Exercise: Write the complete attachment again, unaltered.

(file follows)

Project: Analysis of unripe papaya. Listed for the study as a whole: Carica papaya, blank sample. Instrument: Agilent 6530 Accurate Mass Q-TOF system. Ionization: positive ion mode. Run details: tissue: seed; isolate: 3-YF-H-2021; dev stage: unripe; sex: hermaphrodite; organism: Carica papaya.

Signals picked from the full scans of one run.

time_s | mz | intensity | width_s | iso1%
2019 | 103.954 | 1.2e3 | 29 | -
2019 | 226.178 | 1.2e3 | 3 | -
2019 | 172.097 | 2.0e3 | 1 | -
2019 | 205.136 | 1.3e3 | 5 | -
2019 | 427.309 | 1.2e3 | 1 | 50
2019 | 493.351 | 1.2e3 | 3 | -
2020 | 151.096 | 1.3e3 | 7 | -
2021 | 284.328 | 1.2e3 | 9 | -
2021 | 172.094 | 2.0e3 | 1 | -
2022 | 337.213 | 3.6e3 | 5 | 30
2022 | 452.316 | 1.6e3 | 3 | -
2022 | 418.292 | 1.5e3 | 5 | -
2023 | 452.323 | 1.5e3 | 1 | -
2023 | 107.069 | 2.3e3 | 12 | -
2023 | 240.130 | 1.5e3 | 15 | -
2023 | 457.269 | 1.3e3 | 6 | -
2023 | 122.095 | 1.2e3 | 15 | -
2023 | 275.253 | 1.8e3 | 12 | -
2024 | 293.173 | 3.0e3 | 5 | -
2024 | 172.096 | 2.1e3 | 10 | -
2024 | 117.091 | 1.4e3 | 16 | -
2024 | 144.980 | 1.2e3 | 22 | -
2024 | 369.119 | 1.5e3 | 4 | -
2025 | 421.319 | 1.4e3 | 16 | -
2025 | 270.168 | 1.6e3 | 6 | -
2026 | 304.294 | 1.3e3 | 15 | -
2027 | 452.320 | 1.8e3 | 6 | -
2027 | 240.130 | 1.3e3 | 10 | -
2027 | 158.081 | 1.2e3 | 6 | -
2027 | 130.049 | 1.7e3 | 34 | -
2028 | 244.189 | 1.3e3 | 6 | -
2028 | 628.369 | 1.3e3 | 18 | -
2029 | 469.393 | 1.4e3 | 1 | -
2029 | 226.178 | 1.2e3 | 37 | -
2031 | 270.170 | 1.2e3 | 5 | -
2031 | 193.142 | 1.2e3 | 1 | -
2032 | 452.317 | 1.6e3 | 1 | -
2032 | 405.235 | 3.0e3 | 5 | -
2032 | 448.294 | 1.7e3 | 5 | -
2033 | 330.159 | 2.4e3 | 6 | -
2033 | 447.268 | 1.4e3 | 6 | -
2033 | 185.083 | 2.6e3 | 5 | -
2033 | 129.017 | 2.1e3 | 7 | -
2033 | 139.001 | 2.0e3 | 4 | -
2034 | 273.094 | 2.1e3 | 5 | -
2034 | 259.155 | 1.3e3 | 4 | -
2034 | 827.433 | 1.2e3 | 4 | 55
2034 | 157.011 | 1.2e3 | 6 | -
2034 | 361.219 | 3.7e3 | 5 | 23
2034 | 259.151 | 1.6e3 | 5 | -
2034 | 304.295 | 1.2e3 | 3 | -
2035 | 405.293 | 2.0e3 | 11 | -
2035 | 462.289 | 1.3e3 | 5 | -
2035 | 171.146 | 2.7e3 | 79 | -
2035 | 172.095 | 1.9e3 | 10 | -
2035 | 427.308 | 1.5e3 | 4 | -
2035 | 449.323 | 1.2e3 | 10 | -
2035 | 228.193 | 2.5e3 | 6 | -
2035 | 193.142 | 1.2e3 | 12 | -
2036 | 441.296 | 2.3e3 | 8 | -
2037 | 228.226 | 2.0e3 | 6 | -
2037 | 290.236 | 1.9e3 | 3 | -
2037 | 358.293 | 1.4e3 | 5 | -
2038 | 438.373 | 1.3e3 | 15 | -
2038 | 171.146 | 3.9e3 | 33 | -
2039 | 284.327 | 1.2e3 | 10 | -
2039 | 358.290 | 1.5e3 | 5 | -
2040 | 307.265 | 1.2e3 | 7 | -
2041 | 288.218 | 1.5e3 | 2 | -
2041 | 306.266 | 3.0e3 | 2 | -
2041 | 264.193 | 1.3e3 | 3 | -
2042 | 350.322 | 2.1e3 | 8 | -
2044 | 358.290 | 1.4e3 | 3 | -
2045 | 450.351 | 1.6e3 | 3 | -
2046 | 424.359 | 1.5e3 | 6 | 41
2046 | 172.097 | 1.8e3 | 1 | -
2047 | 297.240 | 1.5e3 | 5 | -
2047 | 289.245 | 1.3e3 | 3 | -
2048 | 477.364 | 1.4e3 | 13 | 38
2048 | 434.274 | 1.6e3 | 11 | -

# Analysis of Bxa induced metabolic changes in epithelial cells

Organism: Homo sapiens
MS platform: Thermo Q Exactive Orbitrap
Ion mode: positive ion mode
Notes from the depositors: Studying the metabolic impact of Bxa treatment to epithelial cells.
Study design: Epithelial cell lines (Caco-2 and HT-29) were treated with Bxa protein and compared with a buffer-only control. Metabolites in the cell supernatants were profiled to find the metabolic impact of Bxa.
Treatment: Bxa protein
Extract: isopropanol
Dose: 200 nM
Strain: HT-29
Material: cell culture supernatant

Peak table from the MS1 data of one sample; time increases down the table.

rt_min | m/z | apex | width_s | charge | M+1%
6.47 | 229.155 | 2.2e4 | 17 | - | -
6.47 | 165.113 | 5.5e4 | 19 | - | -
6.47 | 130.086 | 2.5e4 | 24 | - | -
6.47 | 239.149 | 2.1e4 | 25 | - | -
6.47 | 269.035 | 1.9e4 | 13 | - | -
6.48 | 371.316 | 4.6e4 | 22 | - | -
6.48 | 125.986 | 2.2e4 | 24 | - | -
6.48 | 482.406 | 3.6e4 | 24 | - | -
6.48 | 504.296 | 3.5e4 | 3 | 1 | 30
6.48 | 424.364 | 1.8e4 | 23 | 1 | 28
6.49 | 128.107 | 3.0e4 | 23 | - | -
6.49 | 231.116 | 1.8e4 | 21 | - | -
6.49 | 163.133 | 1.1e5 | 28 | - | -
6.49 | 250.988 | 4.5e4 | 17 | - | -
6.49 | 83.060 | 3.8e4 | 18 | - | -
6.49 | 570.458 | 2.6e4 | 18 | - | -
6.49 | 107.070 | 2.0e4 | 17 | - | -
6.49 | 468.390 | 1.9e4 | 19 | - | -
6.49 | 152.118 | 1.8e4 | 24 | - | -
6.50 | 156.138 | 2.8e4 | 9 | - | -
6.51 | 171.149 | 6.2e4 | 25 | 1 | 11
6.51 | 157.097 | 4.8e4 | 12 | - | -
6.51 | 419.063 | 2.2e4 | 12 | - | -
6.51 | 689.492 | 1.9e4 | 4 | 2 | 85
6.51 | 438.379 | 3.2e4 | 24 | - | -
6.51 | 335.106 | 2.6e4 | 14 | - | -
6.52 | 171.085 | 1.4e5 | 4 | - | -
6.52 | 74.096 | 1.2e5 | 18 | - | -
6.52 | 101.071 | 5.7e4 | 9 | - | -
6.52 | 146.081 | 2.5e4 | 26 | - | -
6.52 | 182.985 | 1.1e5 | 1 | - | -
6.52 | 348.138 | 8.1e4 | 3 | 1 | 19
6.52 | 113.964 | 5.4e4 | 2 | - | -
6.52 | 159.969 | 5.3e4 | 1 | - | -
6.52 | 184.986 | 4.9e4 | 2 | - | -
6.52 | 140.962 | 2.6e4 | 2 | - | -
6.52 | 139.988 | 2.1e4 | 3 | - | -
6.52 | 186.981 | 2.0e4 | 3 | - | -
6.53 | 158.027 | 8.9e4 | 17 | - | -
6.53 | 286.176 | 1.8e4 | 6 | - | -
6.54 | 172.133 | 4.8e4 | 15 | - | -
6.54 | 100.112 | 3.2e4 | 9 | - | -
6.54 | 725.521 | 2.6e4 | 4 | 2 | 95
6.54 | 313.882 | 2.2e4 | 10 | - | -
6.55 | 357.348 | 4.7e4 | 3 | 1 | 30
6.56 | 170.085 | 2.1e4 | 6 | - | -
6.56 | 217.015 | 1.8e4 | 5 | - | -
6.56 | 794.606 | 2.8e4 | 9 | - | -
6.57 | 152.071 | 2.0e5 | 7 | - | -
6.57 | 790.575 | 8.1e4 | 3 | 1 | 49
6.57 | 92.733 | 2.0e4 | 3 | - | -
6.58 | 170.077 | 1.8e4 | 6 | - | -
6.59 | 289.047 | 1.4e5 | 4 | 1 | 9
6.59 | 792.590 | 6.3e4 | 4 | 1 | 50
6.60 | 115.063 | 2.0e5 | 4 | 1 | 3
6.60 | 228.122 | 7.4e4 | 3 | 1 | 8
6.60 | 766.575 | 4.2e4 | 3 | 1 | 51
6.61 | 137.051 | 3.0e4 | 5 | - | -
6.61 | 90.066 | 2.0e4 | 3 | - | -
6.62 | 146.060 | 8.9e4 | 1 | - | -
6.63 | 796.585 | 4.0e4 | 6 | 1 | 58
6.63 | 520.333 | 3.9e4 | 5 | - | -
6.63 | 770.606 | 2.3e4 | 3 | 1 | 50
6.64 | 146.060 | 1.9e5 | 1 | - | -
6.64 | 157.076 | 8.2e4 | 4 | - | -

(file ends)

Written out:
Project: Analysis of unripe papaya. Listed for the study as a whole: Carica papaya, blank sample. Instrument: Agilent 6530 Accurate Mass Q-TOF system. Ionization: positive ion mode. Run details: tissue: seed; isolate: 3-YF-H-2021; dev stage: unripe; sex: hermaphrodite; organism: Carica papaya.

Signals picked from the full scans of one run.

time_s | mz | intensity | width_s | iso1%
2019 | 103.954 | 1.2e3 | 29 | -
2019 | 226.178 | 1.2e3 | 3 | -
2019 | 172.097 | 2.0e3 | 1 | -
2019 | 205.136 | 1.3e3 | 5 | -
2019 | 427.309 | 1.2e3 | 1 | 50
2019 | 493.351 | 1.2e3 | 3 | -
2020 | 151.096 | 1.3e3 | 7 | -
2021 | 284.328 | 1.2e3 | 9 | -
2021 | 172.094 | 2.0e3 | 1 | -
2022 | 337.213 | 3.6e3 | 5 | 30
2022 | 452.316 | 1.6e3 | 3 | -
2022 | 418.292 | 1.5e3 | 5 | -
2023 | 452.323 | 1.5e3 | 1 | -
2023 | 107.069 | 2.3e3 | 12 | -
2023 | 240.130 | 1.5e3 | 15 | -
2023 | 457.269 | 1.3e3 | 6 | -
2023 | 122.095 | 1.2e3 | 15 | -
2023 | 275.253 | 1.8e3 | 12 | -
2024 | 293.173 | 3.0e3 | 5 | -
2024 | 172.096 | 2.1e3 | 10 | -
2024 | 117.091 | 1.4e3 | 16 | -
2024 | 144.980 | 1.2e3 | 22 | -
2024 | 369.119 | 1.5e3 | 4 | -
2025 | 421.319 | 1.4e3 | 16 | -
2025 | 270.168 | 1.6e3 | 6 | -
2026 | 304.294 | 1.3e3 | 15 | -
2027 | 452.320 | 1.8e3 | 6 | -
2027 | 240.130 | 1.3e3 | 10 | -
2027 | 158.081 | 1.2e3 | 6 | -
2027 | 130.049 | 1.7e3 | 34 | -
2028 | 244.189 | 1.3e3 | 6 | -
2028 | 628.369 | 1.3e3 | 18 | -
2029 | 469.393 | 1.4e3 | 1 | -
2029 | 226.178 | 1.2e3 | 37 | -
2031 | 270.170 | 1.2e3 | 5 | -
2031 | 193.142 | 1.2e3 | 1 | -
2032 | 452.317 | 1.6e3 | 1 | -
2032 | 405.235 | 3.0e3 | 5 | -
2032 | 448.294 | 1.7e3 | 5 | -
2033 | 330.159 | 2.4e3 | 6 | -
2033 | 447.268 | 1.4e3 | 6 | -
2033 | 185.083 | 2.6e3 | 5 | -
2033 | 129.017 | 2.1e3 | 7 | -
2033 | 139.001 | 2.0e3 | 4 | -
2034 | 273.094 | 2.1e3 | 5 | -
2034 | 259.155 | 1.3e3 | 4 | -
2034 | 827.433 | 1.2e3 | 4 | 55
2034 | 157.011 | 1.2e3 | 6 | -
2034 | 361.219 | 3.7e3 | 5 | 23
2034 | 259.151 | 1.6e3 | 5 | -
2034 | 304.295 | 1.2e3 | 3 | -
2035 | 405.293 | 2.0e3 | 11 | -
2035 | 462.289 | 1.3e3 | 5 | -
2035 | 171.146 | 2.7e3 | 79 | -
2035 | 172.095 | 1.9e3 | 10 | -
2035 | 427.308 | 1.5e3 | 4 | -
2035 | 449.323 | 1.2e3 | 10 | -
2035 | 228.193 | 2.5e3 | 6 | -
2035 | 193.142 | 1.2e3 | 12 | -
2036 | 441.296 | 2.3e3 | 8 | -
2037 | 228.226 | 2.0e3 | 6 | -
2037 | 290.236 | 1.9e3 | 3 | -
2037 | 358.293 | 1.4e3 | 5 | -
2038 | 438.373 | 1.3e3 | 15 | -
2038 | 171.146 | 3.9e3 | 33 | -
2039 | 284.327 | 1.2e3 | 10 | -
2039 | 358.290 | 1.5e3 | 5 | -
2040 | 307.265 | 1.2e3 | 7 | -
2041 | 288.218 | 1.5e3 | 2 | -
2041 | 306.266 | 3.0e3 | 2 | -
2041 | 264.193 | 1.3e3 | 3 | -
2042 | 350.322 | 2.1e3 | 8 | -
2044 | 358.290 | 1.4e3 | 3 | -
2045 | 450.351 | 1.6e3 | 3 | -
2046 | 424.359 | 1.5e3 | 6 | 41
2046 | 172.097 | 1.8e3 | 1 | -
2047 | 297.240 | 1.5e3 | 5 | -
2047 | 289.245 | 1.3e3 | 3 | -
2048 | 477.364 | 1.4e3 | 13 | 38
2048 | 434.274 | 1.6e3 | 11 | -

# Analysis of Bxa induced metabolic changes in epithelial cells

Organism: Homo sapiens
MS platform: Thermo Q Exactive Orbitrap
Ion mode: positive ion mode
Notes from the depositors: Studying the metabolic impact of Bxa treatment to epithelial cells.
Study design: Epithelial cell lines (Caco-2 and HT-29) were treated with Bxa protein and compared with a buffer-only control. Metabolites in the cell supernatants were profiled to find the metabolic impact of Bxa.
Treatment: Bxa protein
Extract: isopropanol
Dose: 200 nM
Strain: HT-29
Material: cell culture supernatant

Peak table from the MS1 data of one sample; time increases down the table.

rt_min | m/z | apex | width_s | charge | M+1%
6.47 | 229.155 | 2.2e4 | 17 | - | -
6.47 | 165.113 | 5.5e4 | 19 | - | -
6.47 | 130.086 | 2.5e4 | 24 | - | -
6.47 | 239.149 | 2.1e4 | 25 | - | -
6.47 | 269.035 | 1.9e4 | 13 | - | -
6.48 | 371.316 | 4.6e4 | 22 | - | -
6.48 | 125.986 | 2.2e4 | 24 | - | -
6.48 | 482.406 | 3.6e4 | 24 | - | -
6.48 | 504.296 | 3.5e4 | 3 | 1 | 30
6.48 | 424.364 | 1.8e4 | 23 | 1 | 28
6.49 | 128.107 | 3.0e4 | 23 | - | -
6.49 | 231.116 | 1.8e4 | 21 | - | -
6.49 | 163.133 | 1.1e5 | 28 | - | -
6.49 | 250.988 | 4.5e4 | 17 | - | -
6.49 | 83.060 | 3.8e4 | 18 | - | -
6.49 | 570.458 | 2.6e4 | 18 | - | -
6.49 | 107.070 | 2.0e4 | 17 | - | -
6.49 | 468.390 | 1.9e4 | 19 | - | -
6.49 | 152.118 | 1.8e4 | 24 | - | -
6.50 | 156.138 | 2.8e4 | 9 | - | -
6.51 | 171.149 | 6.2e4 | 25 | 1 | 11
6.51 | 157.097 | 4.8e4 | 12 | - | -
6.51 | 419.063 | 2.2e4 | 12 | - | -
6.51 | 689.492 | 1.9e4 | 4 | 2 | 85
6.51 | 438.379 | 3.2e4 | 24 | - | -
6.51 | 335.106 | 2.6e4 | 14 | - | -
6.52 | 171.085 | 1.4e5 | 4 | - | -
6.52 | 74.096 | 1.2e5 | 18 | - | -
6.52 | 101.071 | 5.7e4 | 9 | - | -
6.52 | 146.081 | 2.5e4 | 26 | - | -
6.52 | 182.985 | 1.1e5 | 1 | - | -
6.52 | 348.138 | 8.1e4 | 3 | 1 | 19
6.52 | 113.964 | 5.4e4 | 2 | - | -
6.52 | 159.969 | 5.3e4 | 1 | - | -
6.52 | 184.986 | 4.9e4 | 2 | - | -
6.52 | 140.962 | 2.6e4 | 2 | - | -
6.52 | 139.988 | 2.1e4 | 3 | - | -
6.52 | 186.981 | 2.0e4 | 3 | - | -
6.53 | 158.027 | 8.9e4 | 17 | - | -
6.53 | 286.176 | 1.8e4 | 6 | - | -
6.54 | 172.133 | 4.8e4 | 15 | - | -
6.54 | 100.112 | 3.2e4 | 9 | - | -
6.54 | 725.521 | 2.6e4 | 4 | 2 | 95
6.54 | 313.882 | 2.2e4 | 10 | - | -
6.55 | 357.348 | 4.7e4 | 3 | 1 | 30
6.56 | 170.085 | 2.1e4 | 6 | - | -
6.56 | 217.015 | 1.8e4 | 5 | - | -
6.56 | 794.606 | 2.8e4 | 9 | - | -
6.57 | 152.071 | 2.0e5 | 7 | - | -
6.57 | 790.575 | 8.1e4 | 3 | 1 | 49
6.57 | 92.733 | 2.0e4 | 3 | - | -
6.58 | 170.077 | 1.8e4 | 6 | - | -
6.59 | 289.047 | 1.4e5 | 4 | 1 | 9
6.59 | 792.590 | 6.3e4 | 4 | 1 | 50
6.60 | 115.063 | 2.0e5 | 4 | 1 | 3
6.60 | 228.122 | 7.4e4 | 3 | 1 | 8
6.60 | 766.575 | 4.2e4 | 3 | 1 | 51
6.61 | 137.051 | 3.0e4 | 5 | - | -
6.61 | 90.066 | 2.0e4 | 3 | - | -
6.62 | 146.060 | 8.9e4 | 1 | - | -
6.63 | 796.585 | 4.0e4 | 6 | 1 | 58
6.63 | 520.333 | 3.9e4 | 5 | - | -
6.63 | 770.606 | 2.3e4 | 3 | 1 | 50
6.64 | 146.060 | 1.9e5 | 1 | - | -
6.64 | 157.076 | 8.2e4 | 4 | - | -